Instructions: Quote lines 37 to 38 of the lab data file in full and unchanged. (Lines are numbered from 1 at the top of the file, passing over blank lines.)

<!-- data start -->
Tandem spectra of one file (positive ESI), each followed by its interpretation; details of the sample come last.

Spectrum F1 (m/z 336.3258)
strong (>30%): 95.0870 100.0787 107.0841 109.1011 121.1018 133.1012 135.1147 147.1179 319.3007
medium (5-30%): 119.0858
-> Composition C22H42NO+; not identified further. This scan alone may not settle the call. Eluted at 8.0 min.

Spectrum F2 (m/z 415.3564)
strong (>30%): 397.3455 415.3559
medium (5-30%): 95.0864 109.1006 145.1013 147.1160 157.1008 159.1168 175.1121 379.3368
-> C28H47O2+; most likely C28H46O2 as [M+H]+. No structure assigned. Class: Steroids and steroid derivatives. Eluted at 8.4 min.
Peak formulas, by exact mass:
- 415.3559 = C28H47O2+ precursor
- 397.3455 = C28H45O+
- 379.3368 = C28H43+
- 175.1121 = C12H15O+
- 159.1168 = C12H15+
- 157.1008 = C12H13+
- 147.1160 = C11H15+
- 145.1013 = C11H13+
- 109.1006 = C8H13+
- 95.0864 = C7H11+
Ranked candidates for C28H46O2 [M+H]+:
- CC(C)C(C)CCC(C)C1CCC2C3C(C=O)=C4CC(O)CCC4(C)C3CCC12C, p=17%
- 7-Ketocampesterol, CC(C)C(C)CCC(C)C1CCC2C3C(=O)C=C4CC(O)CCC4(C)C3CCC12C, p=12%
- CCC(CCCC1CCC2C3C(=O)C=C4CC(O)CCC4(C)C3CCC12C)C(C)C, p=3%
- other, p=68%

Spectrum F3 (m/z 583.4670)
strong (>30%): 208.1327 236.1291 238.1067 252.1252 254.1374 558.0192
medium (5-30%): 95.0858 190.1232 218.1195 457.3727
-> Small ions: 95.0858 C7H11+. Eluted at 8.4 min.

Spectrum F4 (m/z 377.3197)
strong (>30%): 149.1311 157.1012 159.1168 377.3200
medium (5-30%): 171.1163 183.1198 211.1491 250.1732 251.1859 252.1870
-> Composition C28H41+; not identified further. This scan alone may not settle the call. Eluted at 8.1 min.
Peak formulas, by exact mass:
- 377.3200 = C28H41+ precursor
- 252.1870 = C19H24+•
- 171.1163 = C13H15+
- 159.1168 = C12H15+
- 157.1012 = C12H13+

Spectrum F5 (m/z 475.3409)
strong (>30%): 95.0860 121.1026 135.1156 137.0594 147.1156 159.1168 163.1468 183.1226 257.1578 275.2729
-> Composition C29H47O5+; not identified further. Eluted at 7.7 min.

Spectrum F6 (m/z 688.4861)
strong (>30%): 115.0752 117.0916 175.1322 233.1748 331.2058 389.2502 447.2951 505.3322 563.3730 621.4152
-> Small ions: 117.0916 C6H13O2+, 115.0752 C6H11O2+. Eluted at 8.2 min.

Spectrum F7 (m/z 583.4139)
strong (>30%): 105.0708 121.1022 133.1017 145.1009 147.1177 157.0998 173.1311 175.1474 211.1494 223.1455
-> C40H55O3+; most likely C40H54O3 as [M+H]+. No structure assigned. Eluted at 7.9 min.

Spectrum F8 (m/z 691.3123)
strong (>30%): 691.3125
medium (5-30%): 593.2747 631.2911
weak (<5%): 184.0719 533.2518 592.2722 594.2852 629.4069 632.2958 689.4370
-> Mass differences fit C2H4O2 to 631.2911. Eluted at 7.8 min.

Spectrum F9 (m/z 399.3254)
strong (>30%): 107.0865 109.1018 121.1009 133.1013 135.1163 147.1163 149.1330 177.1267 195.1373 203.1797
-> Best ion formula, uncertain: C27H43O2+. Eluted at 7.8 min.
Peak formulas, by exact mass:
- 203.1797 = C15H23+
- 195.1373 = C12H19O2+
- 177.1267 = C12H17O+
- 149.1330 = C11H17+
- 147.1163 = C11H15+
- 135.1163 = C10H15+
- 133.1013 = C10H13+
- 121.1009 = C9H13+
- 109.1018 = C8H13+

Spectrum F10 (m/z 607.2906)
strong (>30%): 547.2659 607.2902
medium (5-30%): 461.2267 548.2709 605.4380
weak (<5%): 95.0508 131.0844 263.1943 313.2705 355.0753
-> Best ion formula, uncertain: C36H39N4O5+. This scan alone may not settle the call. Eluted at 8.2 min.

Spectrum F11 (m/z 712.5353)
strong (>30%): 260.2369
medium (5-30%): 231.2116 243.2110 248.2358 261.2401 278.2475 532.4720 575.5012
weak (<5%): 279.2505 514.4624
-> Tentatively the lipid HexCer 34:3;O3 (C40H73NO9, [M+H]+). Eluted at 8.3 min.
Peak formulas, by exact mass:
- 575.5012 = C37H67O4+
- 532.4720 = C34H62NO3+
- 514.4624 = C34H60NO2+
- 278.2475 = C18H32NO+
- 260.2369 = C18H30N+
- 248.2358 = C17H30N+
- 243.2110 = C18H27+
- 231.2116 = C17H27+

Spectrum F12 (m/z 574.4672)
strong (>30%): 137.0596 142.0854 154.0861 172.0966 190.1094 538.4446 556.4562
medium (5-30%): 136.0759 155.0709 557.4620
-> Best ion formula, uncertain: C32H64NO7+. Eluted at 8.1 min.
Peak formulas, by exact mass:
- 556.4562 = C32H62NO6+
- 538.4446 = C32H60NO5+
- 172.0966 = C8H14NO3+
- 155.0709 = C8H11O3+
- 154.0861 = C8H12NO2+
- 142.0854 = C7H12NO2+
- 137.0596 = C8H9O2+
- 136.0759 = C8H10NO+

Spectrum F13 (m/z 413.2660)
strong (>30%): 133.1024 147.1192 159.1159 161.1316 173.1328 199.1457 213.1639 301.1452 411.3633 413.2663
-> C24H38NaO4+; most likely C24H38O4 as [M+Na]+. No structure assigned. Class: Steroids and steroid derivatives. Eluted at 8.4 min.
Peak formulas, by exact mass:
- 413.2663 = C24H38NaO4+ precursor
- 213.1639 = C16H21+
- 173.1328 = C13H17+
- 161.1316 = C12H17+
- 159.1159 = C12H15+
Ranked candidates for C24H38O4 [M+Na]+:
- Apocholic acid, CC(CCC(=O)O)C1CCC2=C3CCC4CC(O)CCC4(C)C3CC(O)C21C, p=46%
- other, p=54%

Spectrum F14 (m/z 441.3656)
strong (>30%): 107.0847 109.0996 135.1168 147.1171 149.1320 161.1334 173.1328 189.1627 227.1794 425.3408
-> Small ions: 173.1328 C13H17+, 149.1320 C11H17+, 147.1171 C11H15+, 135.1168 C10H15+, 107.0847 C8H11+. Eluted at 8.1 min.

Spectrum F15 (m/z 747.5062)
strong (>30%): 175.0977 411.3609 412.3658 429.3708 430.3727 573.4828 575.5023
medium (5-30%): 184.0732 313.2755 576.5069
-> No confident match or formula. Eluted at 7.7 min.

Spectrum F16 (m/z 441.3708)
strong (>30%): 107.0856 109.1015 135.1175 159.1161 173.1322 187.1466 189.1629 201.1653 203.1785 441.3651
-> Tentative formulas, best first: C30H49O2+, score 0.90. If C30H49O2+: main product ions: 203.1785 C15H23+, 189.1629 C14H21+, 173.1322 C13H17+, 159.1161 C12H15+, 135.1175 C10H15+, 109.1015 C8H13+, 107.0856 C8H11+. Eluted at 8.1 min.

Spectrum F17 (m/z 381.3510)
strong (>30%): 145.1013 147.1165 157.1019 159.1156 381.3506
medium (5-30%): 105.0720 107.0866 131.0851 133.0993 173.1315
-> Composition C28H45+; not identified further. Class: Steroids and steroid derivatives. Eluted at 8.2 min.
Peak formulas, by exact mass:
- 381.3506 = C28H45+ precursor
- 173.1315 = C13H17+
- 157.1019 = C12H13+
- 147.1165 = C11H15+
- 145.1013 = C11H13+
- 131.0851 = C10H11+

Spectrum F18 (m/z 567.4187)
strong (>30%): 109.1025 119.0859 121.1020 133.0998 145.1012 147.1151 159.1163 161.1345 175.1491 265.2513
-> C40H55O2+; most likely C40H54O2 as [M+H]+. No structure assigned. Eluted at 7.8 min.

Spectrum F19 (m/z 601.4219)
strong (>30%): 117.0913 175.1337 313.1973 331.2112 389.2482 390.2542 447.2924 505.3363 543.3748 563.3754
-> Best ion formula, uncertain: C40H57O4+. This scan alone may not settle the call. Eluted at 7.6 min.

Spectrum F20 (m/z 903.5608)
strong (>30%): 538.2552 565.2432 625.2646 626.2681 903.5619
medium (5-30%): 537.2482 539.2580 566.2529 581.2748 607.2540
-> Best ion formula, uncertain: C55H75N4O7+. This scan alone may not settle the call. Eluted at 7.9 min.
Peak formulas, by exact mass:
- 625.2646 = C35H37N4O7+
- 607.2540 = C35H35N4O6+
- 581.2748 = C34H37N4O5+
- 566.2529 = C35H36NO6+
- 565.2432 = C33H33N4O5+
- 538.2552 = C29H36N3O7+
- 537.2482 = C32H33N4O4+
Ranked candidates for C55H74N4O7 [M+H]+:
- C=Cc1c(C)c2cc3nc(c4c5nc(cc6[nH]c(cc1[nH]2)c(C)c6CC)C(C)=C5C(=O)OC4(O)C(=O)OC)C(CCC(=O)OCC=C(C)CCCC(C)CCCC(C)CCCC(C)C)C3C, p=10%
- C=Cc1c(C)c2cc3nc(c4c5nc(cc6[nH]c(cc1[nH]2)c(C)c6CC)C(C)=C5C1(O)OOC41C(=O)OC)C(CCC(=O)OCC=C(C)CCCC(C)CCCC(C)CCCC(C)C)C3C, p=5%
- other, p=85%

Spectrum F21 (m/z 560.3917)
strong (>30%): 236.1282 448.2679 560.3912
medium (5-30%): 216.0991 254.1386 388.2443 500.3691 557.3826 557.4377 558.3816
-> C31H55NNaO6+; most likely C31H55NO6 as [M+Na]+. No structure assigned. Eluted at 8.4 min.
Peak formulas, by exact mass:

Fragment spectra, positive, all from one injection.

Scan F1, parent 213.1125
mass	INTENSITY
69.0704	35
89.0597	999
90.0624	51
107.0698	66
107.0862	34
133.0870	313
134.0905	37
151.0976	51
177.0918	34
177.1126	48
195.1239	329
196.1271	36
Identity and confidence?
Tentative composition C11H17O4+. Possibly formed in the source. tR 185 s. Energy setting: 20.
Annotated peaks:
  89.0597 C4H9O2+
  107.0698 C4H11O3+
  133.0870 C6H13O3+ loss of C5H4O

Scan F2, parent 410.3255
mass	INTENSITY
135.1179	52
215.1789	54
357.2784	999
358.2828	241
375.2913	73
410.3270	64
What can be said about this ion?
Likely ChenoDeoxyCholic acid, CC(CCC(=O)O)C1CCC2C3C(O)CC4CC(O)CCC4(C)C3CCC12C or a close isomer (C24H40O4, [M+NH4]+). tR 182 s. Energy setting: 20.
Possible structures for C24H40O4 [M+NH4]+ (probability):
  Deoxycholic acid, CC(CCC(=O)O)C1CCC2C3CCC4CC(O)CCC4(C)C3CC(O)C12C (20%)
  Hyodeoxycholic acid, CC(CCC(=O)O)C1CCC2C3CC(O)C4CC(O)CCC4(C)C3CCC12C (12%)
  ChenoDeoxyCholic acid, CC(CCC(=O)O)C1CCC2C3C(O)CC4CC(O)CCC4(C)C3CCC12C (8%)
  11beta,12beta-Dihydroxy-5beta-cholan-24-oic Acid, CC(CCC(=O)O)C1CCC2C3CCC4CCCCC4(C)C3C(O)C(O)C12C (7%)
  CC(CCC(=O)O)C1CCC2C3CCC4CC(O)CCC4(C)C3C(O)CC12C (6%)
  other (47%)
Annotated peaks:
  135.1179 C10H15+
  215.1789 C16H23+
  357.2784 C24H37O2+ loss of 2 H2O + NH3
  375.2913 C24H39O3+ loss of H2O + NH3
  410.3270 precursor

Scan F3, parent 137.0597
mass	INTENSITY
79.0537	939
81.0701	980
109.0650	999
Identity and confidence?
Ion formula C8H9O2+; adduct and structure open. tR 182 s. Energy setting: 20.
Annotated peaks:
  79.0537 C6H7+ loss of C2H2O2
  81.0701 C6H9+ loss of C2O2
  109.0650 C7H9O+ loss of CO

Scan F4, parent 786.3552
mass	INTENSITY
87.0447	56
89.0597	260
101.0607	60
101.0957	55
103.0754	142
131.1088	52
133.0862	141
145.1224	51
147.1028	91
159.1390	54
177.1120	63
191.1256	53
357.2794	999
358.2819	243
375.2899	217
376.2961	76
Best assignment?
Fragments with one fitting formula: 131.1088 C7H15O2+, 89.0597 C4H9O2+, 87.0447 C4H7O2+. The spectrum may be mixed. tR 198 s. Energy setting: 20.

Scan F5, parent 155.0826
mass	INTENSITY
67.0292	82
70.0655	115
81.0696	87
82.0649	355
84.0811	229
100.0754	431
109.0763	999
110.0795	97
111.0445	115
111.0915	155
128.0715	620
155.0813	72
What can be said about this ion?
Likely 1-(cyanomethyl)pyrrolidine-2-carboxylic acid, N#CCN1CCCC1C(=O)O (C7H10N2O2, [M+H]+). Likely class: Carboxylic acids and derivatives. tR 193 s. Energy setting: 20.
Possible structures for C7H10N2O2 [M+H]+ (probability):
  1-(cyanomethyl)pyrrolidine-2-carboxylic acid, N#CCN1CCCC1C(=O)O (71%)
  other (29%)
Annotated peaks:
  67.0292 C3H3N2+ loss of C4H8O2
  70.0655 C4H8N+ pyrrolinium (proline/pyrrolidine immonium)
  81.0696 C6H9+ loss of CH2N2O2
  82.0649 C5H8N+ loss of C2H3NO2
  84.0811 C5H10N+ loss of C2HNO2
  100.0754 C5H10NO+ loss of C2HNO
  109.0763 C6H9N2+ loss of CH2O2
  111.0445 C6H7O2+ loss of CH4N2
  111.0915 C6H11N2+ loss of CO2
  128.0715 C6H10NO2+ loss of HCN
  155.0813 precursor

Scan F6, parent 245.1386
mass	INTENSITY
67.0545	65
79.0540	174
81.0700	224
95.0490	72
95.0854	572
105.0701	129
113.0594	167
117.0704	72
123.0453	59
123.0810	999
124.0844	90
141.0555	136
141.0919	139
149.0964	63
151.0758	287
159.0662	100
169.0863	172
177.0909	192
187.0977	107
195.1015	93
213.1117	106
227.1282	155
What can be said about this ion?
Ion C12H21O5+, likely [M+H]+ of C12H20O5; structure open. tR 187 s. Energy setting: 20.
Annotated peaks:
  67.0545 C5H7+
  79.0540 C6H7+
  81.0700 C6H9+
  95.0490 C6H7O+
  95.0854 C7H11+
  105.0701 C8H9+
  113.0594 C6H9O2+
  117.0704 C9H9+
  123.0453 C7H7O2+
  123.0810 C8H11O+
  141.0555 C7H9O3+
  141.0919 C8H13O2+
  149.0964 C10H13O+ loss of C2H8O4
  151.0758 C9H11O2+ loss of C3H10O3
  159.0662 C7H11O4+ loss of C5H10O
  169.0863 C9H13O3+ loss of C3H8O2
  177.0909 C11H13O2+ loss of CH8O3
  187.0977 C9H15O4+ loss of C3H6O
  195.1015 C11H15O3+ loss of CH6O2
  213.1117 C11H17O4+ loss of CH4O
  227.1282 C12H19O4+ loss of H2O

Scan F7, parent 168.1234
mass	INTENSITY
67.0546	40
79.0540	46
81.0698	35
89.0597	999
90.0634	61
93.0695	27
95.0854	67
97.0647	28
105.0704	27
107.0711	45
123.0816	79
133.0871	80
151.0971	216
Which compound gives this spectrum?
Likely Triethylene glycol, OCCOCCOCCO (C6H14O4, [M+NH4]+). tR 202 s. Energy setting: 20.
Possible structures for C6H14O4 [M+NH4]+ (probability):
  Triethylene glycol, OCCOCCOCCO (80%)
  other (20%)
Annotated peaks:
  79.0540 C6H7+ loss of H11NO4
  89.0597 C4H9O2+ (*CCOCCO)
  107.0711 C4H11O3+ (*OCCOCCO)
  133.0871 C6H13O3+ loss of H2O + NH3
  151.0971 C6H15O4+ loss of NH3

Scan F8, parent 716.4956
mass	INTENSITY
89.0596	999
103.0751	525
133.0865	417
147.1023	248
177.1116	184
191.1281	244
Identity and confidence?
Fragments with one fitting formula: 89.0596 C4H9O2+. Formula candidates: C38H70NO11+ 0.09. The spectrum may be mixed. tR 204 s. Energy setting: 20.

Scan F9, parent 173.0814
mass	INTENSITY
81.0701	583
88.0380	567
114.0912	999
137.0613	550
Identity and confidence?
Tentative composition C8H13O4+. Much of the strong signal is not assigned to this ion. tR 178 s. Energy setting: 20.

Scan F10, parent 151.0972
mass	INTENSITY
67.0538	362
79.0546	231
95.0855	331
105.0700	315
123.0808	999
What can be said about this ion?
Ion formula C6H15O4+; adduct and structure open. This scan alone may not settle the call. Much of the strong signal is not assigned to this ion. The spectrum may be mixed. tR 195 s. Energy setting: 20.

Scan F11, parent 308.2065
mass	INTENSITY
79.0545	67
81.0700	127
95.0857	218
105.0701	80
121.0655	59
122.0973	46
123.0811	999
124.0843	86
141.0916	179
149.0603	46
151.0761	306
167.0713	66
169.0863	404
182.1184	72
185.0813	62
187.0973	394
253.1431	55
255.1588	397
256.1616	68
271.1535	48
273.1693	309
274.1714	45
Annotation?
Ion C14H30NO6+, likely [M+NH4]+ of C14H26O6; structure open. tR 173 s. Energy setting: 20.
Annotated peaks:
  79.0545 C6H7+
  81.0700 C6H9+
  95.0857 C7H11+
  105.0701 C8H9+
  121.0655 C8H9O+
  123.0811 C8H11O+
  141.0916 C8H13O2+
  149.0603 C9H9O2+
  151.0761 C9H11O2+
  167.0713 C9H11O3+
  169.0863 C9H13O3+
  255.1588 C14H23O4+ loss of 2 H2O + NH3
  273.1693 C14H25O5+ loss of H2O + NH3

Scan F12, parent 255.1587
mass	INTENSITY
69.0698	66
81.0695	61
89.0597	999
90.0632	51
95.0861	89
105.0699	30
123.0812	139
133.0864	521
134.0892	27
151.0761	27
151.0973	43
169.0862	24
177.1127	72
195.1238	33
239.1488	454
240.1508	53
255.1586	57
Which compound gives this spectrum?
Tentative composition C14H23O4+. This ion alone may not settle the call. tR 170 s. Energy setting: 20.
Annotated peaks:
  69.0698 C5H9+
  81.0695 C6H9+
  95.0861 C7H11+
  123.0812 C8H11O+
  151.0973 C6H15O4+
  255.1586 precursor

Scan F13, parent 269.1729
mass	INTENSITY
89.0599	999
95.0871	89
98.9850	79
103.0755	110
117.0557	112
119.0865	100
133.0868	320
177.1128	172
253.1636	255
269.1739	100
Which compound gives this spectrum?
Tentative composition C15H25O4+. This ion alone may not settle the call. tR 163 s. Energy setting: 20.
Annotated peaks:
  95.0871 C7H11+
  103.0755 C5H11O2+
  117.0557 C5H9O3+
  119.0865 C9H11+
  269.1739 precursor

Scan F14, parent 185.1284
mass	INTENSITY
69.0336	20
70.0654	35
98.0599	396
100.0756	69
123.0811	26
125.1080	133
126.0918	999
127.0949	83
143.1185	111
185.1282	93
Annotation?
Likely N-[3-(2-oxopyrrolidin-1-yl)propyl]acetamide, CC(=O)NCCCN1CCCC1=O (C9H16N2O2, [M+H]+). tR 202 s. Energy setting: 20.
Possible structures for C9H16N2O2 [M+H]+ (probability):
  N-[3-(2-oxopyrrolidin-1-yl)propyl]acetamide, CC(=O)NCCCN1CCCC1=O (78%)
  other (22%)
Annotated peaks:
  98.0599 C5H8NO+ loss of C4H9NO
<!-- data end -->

- 171.1163 = C13H15+
- 159.1168 = C12H15+